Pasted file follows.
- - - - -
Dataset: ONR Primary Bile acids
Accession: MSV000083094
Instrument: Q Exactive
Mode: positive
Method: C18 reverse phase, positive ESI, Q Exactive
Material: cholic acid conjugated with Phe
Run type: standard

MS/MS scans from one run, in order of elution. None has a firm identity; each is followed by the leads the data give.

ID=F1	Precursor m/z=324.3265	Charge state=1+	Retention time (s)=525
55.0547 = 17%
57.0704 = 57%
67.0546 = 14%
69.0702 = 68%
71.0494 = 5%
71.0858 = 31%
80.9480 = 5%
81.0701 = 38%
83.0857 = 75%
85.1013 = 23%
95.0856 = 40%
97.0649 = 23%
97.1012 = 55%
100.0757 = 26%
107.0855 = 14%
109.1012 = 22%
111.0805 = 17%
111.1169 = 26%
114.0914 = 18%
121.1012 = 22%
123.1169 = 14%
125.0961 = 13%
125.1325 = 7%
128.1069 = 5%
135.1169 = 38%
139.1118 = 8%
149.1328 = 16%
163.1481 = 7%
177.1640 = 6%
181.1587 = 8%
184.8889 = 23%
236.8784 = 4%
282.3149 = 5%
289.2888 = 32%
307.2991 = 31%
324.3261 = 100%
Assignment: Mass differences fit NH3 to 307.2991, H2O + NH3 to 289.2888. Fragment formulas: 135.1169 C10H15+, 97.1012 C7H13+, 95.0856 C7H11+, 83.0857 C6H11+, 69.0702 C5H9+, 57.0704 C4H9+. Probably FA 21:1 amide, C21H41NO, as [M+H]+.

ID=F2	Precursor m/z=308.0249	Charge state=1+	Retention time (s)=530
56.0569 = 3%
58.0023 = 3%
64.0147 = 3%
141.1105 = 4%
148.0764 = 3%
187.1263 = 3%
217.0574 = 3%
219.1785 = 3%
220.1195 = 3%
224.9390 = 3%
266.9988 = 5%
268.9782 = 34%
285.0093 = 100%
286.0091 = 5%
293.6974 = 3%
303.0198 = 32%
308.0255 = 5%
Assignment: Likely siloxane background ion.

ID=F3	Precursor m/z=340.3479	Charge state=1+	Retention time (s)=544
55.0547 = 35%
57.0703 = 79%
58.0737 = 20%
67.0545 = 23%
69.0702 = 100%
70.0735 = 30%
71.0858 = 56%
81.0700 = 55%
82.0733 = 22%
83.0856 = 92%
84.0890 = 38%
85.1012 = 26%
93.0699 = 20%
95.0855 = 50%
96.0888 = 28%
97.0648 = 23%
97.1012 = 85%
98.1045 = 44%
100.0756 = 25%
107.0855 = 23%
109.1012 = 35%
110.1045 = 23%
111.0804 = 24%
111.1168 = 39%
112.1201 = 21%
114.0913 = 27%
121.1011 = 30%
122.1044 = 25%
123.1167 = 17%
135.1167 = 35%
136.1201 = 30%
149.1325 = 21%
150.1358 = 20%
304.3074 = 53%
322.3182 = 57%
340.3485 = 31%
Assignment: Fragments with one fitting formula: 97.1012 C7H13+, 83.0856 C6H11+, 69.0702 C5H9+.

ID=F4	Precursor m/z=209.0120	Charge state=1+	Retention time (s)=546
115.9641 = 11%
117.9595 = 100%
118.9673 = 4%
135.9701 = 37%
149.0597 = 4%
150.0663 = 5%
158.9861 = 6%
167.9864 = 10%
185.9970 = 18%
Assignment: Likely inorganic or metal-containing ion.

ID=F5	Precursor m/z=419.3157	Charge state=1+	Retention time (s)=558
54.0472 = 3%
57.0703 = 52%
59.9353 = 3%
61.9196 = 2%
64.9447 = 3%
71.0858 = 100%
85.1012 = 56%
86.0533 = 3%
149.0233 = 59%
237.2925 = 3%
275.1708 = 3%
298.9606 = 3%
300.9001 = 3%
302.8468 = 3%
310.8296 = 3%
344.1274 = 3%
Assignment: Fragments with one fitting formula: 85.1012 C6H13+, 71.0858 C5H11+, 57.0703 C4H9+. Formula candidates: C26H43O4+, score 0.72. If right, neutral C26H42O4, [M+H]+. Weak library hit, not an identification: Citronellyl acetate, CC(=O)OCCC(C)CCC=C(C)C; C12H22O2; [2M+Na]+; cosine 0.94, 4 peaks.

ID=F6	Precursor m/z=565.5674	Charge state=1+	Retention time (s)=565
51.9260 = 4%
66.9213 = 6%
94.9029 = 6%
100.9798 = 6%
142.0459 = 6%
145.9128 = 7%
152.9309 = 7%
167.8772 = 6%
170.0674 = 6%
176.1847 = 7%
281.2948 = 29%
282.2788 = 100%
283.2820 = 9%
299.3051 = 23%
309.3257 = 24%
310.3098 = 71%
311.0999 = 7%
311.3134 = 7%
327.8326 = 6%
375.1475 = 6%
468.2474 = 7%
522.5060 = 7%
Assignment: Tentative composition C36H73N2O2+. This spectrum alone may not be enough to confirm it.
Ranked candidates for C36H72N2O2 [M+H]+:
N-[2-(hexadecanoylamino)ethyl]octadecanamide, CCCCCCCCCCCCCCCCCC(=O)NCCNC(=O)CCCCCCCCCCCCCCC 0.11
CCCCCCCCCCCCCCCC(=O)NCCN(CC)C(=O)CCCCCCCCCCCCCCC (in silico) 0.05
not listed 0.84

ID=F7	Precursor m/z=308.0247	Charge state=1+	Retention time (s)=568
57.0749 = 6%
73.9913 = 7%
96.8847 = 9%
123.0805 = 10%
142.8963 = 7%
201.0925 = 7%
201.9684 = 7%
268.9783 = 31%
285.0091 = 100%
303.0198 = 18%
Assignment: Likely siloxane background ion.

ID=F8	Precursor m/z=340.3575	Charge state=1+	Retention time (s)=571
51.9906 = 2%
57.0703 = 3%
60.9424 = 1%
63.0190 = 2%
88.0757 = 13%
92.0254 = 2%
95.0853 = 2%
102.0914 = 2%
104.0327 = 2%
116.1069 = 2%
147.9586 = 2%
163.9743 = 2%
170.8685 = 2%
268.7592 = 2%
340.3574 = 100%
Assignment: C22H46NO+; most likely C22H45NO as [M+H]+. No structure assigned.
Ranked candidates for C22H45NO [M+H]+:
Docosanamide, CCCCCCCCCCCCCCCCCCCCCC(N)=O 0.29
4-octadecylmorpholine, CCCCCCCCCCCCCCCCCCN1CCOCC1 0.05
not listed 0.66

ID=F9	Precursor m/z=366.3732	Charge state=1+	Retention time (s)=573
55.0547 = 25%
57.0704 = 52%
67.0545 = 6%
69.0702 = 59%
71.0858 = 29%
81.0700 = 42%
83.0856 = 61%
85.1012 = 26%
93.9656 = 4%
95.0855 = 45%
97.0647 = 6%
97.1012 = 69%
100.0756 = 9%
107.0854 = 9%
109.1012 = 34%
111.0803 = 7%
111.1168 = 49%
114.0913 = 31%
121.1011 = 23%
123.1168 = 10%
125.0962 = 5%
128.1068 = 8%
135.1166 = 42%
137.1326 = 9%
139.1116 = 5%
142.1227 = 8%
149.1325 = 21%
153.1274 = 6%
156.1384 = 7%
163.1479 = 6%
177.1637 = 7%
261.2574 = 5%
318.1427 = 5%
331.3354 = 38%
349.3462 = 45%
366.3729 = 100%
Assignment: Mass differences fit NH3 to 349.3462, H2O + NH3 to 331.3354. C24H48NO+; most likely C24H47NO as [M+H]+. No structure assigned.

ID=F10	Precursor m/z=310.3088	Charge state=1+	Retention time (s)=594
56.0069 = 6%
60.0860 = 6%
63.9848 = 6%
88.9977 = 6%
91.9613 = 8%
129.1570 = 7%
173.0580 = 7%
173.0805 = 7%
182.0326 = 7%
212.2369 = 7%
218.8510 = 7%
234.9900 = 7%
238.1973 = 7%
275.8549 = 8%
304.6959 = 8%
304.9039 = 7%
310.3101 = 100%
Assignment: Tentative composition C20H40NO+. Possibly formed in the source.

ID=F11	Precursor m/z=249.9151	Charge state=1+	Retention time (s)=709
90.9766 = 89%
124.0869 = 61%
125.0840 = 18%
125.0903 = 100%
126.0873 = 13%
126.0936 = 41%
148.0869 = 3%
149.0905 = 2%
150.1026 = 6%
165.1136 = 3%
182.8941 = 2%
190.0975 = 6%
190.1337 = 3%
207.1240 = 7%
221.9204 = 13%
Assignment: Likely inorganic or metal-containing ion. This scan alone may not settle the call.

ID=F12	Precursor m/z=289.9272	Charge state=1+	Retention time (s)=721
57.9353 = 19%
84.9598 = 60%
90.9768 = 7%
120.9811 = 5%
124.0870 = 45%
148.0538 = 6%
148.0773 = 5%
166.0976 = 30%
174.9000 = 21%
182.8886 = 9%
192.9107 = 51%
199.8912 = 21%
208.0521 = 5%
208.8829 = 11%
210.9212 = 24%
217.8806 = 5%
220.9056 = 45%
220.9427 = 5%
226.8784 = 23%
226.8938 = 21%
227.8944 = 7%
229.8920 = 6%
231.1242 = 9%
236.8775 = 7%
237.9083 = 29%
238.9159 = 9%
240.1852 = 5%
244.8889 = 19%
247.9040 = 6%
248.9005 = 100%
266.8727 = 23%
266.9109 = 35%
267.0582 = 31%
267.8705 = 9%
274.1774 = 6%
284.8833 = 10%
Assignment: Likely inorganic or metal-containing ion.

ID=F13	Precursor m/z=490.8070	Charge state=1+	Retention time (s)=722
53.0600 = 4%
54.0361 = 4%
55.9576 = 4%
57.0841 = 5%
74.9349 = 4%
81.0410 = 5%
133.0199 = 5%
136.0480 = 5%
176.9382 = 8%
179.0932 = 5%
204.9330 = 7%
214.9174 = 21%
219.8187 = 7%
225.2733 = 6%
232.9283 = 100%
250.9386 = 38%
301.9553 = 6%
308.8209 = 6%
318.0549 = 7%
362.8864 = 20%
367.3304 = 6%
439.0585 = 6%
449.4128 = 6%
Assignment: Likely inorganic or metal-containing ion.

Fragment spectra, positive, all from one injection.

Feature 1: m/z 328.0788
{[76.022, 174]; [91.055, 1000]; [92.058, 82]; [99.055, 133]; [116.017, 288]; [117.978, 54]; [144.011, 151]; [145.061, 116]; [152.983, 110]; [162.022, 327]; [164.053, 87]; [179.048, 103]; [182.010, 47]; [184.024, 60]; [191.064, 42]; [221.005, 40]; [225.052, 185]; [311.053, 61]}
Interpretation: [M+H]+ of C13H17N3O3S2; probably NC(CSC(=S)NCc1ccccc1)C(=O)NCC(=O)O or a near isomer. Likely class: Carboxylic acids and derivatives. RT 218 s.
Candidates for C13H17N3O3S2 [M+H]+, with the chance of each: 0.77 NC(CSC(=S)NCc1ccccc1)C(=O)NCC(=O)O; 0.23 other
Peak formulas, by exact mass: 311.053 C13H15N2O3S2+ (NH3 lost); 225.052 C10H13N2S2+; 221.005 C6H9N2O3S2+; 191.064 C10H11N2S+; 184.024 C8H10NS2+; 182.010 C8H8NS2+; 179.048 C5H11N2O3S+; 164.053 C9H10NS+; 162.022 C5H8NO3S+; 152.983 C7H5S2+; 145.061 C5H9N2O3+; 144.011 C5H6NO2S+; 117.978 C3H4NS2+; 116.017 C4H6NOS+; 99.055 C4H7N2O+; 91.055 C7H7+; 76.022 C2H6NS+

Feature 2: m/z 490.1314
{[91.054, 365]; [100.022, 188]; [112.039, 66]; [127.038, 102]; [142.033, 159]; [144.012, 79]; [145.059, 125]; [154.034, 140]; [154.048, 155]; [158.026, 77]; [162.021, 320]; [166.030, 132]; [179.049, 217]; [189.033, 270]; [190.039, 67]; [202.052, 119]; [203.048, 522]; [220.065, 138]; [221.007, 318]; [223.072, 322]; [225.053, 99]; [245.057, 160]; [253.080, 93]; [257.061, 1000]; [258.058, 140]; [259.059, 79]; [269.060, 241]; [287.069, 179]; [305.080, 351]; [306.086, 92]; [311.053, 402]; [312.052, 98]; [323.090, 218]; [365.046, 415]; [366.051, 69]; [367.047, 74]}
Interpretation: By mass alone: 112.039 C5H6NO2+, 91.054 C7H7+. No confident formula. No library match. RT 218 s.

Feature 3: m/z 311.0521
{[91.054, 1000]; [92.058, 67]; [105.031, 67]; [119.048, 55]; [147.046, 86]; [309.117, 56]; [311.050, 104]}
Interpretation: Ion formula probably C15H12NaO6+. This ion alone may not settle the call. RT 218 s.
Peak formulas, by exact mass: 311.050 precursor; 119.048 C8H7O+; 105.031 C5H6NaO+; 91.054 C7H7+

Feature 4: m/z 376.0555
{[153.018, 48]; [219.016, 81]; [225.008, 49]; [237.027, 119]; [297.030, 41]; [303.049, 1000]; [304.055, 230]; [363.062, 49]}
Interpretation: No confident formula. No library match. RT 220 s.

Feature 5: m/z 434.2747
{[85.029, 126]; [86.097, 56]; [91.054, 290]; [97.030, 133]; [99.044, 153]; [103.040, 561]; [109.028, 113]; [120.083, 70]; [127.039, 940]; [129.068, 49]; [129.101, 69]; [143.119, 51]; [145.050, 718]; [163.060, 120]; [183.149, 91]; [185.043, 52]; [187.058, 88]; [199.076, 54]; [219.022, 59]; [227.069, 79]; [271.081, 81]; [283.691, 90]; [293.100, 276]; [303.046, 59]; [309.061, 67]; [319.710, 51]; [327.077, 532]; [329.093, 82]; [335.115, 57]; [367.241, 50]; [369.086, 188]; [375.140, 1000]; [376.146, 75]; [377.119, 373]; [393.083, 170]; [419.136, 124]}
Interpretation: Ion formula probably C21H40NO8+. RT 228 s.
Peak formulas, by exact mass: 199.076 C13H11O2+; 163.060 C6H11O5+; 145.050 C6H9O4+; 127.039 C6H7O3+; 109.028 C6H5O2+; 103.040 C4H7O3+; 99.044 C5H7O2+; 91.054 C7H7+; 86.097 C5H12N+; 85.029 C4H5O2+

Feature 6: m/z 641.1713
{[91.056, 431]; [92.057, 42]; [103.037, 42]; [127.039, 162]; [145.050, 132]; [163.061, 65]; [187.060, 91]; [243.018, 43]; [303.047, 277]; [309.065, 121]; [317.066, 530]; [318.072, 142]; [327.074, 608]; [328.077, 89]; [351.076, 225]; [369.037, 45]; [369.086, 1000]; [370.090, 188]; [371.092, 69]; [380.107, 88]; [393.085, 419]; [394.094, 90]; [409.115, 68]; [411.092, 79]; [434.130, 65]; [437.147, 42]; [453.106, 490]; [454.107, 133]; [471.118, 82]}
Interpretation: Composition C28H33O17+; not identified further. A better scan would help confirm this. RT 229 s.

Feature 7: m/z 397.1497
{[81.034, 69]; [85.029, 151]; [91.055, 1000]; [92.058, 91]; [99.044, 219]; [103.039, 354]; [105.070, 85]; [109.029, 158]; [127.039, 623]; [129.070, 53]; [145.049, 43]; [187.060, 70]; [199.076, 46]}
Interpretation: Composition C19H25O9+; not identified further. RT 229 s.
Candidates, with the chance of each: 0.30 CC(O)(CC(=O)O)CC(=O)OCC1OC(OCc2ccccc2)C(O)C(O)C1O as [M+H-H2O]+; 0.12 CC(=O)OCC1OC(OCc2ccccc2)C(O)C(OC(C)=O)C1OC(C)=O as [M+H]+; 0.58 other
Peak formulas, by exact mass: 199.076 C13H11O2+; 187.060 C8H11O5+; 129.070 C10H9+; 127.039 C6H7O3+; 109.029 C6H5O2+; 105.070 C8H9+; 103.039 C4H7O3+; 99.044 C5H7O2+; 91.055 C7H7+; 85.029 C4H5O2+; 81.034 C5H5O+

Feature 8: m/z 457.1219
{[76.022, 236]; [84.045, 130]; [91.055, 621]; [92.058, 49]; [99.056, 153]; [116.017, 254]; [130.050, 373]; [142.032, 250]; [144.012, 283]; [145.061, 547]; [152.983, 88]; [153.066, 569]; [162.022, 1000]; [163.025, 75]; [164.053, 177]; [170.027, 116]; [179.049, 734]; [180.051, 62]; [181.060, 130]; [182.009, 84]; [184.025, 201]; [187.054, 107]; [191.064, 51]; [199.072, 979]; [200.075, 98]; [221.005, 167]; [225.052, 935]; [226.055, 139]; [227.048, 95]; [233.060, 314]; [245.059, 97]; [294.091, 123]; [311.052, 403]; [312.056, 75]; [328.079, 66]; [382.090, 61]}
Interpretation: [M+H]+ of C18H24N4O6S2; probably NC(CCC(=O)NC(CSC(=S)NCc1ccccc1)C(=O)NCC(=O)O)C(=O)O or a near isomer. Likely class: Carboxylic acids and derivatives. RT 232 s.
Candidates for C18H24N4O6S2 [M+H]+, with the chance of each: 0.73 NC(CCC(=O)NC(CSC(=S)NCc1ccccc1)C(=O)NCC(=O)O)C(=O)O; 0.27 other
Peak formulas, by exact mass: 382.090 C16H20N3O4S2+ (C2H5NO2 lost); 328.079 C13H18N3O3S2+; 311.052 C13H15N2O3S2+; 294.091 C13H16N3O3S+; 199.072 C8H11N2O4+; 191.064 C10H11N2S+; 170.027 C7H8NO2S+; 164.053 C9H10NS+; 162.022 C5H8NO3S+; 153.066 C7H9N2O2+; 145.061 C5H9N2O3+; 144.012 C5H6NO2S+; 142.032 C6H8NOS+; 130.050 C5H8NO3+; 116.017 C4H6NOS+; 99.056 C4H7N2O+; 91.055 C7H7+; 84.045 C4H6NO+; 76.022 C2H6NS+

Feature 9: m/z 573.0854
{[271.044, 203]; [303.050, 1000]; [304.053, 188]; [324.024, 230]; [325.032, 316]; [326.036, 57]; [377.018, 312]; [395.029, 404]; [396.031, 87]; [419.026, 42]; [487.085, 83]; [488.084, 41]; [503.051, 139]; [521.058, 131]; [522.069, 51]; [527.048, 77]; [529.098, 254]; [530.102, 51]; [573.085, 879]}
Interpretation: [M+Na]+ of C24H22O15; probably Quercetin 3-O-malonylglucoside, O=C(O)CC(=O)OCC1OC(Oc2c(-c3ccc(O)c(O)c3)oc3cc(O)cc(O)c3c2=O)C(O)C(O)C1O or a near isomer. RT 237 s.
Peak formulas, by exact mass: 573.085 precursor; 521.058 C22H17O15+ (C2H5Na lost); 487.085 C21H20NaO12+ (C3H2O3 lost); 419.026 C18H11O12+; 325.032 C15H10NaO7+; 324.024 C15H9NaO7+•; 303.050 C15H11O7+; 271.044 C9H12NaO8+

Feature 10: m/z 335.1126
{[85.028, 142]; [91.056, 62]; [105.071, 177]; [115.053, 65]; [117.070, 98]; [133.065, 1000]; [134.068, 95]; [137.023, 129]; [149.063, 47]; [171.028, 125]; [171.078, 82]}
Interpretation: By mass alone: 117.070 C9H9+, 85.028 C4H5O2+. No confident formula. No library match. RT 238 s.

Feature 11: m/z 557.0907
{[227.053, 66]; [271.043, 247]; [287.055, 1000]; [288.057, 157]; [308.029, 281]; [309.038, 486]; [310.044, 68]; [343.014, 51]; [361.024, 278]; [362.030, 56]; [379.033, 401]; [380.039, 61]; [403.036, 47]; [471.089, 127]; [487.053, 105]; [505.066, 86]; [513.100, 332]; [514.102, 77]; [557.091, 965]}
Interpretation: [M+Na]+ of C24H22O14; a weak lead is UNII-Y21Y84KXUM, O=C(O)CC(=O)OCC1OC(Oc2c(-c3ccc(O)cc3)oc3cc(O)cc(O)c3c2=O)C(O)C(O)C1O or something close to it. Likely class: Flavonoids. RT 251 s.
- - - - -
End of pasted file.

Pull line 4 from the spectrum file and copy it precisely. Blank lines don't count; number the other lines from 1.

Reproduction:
Mode: positive